This month for our Ask the Experts series, we’re gathering info on babywearing. Today’s topic is the general health benefits for an infant gleaned from being worn, shared by Dr. Matthew Baral. Dr. Baral is […]
This month for our Ask the Experts series, we’re gathering info on babywearing. Today’s topic is the general health benefits for an infant gleaned from being worn, shared by Dr. Matthew Baral. Dr. Baral is a Naturopathic Physician who is a leading expert and pioneer in the field of natural medicine for children. He is Chair of the Department of Pediatric Medicine at the Southwest College of Naturopathic Medicine. Dr. Baral is also the Founding and Current President of the Pediatric Association of Naturopathic Physicians.
Babywearing is a very important part of the child-rearing process. Some parents may be concerned that it won’t allow the child the opportunity to develop normally since they are being carried all the time, but actually, just the opposite is true. Babywearing is a key component of attachment parenting, a parenting technique named by pediatrician Dr. William Sears, and comes from the Attachment Theory, developed by psychologist John Bolby in the 1950a4 ;s. The Attachment Theory is based on the principle that children are better adjusted and develop quicker if they experience close, frequent physical and emotional contact with their parents.
Babies who are “worn” receive several benefits. They are in constant contact with the wearer, and in touch with their parent’s natural breathing patterns. This can be soothing to the baby and provides a security that a baby seat can never offer. It is a known fact that infants who are more secure in their relationship with their parents end up being more secure in life in general and actually do better when separated temporarily from their mothers. This strong security may encourage children to venture outside of their comfort zone, such as trying to take those first steps, which can be challenging and scary. Babies who are carried around also show a faster development of motor skills possibly because of the gravitational challenges that they are faced with when in a sling or worn in a baby carrier. They get exposed to all sorts of sensations that help them get used to the movement as an independent person who moves in different directions. The nervous system is very receptive to challenges and adapts accordingly. Think about it: we know that intellectual exercises and games help the brain work in different ways, and actually improves intelligence. This is also a way to keep older people and the elderly sharp and aware, fending off dementia and memory loss. The same goes for physical activity.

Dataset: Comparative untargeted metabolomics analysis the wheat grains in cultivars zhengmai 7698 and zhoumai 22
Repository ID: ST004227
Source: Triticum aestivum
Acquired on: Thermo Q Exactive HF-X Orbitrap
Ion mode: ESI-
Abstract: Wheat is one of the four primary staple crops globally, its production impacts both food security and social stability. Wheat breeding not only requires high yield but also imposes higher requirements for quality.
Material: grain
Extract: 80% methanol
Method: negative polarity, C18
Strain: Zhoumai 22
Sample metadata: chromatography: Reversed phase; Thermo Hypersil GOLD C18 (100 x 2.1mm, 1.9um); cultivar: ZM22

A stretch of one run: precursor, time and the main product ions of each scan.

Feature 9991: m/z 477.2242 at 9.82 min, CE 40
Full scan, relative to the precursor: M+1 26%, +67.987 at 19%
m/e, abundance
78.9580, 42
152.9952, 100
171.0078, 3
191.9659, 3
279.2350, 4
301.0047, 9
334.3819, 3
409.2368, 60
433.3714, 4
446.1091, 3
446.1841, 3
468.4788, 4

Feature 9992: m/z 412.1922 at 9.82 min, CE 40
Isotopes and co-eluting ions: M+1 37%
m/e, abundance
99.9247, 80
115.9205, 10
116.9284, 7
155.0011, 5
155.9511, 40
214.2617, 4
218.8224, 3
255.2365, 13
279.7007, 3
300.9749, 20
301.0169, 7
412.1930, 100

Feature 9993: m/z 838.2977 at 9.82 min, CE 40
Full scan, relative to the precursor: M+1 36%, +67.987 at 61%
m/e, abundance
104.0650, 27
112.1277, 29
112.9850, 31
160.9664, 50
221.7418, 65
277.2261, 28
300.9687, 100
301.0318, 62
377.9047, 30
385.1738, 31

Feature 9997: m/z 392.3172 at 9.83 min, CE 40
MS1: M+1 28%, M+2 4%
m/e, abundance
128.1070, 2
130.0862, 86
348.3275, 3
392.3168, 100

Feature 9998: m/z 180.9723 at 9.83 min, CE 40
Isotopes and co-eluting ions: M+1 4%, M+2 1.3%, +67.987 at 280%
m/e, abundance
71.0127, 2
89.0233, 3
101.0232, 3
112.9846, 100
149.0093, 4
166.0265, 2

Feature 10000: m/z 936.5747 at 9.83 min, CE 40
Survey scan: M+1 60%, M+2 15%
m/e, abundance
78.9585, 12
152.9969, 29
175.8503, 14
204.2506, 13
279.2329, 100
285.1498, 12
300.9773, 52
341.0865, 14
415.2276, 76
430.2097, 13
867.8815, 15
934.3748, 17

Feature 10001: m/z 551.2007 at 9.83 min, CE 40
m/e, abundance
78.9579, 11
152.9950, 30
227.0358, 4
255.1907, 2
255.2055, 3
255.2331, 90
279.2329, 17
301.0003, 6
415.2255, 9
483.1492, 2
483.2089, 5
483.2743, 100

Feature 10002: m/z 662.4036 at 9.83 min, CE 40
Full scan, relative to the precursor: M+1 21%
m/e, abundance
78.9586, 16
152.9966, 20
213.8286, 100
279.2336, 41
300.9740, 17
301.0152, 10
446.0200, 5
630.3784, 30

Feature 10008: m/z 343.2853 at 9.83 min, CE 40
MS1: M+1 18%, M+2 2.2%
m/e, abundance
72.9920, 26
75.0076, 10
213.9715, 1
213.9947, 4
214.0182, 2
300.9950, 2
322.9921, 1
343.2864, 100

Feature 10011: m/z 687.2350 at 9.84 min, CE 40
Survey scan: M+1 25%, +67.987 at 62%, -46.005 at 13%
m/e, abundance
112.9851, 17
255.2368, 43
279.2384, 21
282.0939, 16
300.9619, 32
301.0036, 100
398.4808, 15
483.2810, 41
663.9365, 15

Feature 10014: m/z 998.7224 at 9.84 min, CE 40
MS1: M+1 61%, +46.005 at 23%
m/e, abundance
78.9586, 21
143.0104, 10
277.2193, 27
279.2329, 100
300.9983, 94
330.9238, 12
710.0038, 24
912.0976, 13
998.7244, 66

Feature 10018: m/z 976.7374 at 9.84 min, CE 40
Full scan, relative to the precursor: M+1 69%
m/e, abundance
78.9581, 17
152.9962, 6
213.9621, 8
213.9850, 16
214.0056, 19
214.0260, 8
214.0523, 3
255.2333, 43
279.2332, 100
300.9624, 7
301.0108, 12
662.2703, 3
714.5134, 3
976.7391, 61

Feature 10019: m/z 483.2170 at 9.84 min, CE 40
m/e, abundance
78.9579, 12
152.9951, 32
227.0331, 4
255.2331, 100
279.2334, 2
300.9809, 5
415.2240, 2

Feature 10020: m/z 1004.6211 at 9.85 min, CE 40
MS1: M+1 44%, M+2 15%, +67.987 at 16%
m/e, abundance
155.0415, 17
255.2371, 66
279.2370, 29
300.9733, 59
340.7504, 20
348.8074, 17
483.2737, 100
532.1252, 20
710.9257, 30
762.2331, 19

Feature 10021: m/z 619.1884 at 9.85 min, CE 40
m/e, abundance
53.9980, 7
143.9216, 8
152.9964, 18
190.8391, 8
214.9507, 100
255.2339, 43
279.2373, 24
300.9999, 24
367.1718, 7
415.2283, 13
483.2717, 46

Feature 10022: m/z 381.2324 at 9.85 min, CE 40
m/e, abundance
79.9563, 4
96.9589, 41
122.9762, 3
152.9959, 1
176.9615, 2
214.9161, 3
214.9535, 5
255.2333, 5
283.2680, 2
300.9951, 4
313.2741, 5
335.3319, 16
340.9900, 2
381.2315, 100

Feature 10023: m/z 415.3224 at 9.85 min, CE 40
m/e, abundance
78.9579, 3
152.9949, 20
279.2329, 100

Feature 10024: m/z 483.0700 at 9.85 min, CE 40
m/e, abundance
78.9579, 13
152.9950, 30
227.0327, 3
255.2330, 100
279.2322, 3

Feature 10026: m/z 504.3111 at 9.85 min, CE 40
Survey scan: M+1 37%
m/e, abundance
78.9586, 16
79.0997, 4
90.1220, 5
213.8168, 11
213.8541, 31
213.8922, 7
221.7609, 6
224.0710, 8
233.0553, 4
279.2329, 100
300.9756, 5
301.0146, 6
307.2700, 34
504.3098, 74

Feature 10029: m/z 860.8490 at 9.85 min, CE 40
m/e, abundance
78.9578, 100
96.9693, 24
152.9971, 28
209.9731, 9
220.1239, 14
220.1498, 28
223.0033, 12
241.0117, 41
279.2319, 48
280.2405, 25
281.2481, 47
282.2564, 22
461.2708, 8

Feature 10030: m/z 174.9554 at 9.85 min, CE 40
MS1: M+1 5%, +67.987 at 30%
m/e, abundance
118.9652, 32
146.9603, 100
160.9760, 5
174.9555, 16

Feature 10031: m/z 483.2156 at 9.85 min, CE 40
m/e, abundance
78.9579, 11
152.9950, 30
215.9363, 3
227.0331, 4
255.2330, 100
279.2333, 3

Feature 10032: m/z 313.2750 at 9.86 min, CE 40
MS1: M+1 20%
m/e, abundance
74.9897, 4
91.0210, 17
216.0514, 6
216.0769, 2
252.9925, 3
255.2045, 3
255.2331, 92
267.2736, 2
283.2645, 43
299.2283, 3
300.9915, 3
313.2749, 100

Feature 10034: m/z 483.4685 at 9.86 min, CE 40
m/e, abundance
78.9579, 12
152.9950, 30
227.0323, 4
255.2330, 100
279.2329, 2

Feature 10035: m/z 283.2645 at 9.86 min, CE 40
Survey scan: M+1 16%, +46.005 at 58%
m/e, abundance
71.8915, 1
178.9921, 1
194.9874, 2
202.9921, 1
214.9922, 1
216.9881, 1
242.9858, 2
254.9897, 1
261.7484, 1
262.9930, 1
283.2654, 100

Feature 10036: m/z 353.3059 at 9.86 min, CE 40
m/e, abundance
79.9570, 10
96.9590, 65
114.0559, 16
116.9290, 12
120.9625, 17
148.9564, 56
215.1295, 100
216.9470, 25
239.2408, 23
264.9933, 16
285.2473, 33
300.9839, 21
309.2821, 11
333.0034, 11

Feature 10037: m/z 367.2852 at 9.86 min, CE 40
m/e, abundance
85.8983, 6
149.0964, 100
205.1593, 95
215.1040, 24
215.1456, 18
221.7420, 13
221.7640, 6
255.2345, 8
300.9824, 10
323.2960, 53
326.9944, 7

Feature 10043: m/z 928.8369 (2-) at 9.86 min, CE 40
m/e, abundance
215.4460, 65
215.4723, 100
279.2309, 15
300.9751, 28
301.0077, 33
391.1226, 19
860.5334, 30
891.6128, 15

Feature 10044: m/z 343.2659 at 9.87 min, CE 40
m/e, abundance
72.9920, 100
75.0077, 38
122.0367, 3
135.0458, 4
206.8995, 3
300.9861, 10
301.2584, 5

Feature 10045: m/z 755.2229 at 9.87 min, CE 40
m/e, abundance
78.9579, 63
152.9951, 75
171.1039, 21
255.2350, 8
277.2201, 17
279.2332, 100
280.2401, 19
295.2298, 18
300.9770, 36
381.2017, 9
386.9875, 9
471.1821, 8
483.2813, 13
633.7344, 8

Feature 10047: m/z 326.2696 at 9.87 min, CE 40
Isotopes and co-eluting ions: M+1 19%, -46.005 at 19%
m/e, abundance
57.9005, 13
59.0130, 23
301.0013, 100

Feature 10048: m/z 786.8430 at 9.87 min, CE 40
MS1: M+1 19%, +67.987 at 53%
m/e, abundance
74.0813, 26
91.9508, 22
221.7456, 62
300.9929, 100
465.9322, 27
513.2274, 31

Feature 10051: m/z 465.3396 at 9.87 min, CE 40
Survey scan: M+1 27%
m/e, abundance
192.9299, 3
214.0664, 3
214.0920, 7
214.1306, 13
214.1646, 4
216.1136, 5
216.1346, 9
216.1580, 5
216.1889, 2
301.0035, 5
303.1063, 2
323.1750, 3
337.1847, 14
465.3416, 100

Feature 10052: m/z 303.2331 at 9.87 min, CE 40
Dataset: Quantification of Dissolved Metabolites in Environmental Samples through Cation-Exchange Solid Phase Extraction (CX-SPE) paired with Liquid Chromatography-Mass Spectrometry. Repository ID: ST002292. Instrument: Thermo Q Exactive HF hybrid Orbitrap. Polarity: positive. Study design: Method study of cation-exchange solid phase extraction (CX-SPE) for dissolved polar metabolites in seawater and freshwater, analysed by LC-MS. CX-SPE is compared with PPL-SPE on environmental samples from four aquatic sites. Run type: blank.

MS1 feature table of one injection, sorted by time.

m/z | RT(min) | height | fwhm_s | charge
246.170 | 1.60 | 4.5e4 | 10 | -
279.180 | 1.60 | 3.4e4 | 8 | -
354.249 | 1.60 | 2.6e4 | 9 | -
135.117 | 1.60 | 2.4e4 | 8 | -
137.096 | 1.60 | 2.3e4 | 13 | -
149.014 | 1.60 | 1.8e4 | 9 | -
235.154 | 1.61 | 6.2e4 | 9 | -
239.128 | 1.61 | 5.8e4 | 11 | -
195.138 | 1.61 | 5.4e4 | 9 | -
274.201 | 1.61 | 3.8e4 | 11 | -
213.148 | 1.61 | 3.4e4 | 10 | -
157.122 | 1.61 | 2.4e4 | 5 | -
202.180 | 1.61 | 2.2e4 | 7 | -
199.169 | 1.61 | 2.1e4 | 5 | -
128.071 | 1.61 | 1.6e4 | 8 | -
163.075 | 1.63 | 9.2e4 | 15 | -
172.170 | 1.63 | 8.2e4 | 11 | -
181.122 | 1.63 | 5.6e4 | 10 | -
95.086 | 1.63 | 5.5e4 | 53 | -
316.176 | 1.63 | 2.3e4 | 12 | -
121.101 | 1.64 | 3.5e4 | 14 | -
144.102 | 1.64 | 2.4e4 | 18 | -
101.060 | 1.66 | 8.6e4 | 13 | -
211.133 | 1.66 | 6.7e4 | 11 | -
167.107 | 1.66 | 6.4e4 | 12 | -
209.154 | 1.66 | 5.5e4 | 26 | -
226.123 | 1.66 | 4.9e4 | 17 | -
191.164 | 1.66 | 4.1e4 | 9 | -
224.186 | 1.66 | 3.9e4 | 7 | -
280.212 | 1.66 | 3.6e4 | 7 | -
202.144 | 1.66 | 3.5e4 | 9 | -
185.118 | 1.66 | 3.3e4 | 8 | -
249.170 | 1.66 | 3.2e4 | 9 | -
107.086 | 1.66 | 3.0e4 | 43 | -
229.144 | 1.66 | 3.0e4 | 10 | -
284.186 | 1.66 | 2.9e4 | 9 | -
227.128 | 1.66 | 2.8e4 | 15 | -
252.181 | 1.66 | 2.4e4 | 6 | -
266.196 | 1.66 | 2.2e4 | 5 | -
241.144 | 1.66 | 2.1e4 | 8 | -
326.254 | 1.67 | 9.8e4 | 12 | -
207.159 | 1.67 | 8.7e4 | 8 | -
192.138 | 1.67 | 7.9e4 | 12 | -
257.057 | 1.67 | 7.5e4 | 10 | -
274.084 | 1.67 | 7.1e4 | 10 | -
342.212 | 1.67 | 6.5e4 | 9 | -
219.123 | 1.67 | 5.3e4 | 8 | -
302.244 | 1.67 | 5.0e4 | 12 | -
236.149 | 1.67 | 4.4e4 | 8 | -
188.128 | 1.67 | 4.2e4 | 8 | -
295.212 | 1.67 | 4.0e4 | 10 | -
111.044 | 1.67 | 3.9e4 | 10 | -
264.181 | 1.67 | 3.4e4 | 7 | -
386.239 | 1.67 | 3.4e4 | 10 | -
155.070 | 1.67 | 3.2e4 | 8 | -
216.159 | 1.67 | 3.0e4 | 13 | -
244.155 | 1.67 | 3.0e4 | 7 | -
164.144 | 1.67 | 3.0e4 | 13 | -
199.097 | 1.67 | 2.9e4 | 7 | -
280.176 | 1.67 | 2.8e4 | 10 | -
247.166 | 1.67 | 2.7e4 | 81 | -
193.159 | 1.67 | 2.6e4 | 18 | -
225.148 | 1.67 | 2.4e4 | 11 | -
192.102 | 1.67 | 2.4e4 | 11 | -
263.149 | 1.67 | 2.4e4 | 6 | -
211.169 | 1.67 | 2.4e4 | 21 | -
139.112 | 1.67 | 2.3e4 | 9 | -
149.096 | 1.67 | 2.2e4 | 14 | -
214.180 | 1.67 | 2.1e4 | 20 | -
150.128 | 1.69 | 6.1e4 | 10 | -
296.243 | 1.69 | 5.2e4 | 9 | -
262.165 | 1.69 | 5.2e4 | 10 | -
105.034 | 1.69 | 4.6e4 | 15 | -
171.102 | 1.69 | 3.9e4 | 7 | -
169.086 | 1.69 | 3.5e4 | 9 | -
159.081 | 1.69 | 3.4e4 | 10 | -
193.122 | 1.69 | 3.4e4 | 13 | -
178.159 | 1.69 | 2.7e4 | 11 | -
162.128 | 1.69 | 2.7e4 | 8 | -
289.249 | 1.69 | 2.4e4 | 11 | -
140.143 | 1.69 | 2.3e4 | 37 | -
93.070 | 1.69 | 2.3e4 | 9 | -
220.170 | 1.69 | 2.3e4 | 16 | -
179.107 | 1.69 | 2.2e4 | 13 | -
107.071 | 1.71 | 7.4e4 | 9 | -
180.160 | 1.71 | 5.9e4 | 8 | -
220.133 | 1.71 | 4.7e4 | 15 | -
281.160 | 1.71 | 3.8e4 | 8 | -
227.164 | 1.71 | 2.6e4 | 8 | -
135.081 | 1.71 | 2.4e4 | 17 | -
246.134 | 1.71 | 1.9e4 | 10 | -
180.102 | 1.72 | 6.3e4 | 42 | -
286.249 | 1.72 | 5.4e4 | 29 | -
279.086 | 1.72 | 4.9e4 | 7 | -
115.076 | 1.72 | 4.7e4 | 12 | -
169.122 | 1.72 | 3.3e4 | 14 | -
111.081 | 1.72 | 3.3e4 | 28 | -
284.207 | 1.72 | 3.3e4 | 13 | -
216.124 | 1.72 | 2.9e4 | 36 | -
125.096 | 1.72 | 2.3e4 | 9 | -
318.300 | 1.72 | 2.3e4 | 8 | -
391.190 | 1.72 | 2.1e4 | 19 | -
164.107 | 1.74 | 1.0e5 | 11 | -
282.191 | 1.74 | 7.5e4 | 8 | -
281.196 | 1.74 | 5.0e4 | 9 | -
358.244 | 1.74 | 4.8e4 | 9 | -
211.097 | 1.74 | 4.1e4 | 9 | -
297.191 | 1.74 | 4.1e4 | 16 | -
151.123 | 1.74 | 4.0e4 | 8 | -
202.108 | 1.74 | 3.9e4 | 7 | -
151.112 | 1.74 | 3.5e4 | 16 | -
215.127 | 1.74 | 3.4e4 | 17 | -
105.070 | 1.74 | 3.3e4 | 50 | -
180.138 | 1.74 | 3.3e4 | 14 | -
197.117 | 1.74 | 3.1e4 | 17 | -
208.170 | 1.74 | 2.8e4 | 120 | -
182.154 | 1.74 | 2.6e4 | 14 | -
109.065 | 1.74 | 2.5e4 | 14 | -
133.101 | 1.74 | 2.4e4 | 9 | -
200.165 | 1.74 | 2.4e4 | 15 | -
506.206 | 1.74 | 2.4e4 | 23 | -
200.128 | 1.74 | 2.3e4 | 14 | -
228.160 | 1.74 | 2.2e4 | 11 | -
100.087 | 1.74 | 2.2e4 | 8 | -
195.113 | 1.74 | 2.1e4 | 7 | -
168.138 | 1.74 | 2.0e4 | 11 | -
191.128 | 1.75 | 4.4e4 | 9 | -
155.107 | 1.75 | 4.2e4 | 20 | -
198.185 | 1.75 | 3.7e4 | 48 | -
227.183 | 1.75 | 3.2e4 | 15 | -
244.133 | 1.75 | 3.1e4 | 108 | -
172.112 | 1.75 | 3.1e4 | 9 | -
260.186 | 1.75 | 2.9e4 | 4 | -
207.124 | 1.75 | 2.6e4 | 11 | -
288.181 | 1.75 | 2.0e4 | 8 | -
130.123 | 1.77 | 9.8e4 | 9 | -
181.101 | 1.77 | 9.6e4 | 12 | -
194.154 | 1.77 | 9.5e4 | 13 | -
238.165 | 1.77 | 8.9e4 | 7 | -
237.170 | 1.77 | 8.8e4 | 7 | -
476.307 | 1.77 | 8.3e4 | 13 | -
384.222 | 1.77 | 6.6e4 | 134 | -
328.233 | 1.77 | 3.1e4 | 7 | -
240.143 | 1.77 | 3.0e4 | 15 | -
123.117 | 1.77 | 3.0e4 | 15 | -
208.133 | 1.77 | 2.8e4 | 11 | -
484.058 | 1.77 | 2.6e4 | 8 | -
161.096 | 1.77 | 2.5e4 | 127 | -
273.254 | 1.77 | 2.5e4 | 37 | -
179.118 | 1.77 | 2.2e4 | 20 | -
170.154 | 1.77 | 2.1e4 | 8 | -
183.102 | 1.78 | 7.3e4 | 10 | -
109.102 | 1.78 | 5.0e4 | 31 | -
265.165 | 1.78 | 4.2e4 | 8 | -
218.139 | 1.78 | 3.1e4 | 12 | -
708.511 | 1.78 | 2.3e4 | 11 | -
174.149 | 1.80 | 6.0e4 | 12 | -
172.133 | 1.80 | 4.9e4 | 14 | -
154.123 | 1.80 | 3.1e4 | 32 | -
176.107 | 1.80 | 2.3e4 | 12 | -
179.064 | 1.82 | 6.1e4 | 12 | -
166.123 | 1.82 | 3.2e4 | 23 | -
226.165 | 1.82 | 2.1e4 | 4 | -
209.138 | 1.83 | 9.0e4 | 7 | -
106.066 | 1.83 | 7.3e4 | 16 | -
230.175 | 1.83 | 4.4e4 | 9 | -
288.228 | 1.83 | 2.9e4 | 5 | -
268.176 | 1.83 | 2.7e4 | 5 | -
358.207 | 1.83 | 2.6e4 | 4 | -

Concerns about spinal alignment have been brought up in debates about babywearing, but there is no evidence that it can harm the child or that children who were “worn” have any increased risk for scoliosis, or abnormally curved spine. In fact, those who are worn actually sit up and walk earlier.
Other benefits are clear. Even babies who are born prematurely or are underweight gain weight faster and thrive better when carried. It may be because these kids will feed more often due to the close proximity to their main food source. And when they do get food, they digest it better. That close contact promotes something called “digestive organization” which is a term used for improved movement of food through the intestines as the gentle motion and closeness to mom enhances intestinal function. This will also decrease the baby’s risk for reflux, an extremely annoying but all too common issue among infants. Food leaves the stomach earlier and doesn’t get a chance to be burped up and irritate the child. Plus, babies reflux more when crying, and they are less likely to cry when being held.
So feel good about wearing your baby … it will improve your relationship with them, and they will be better off for it!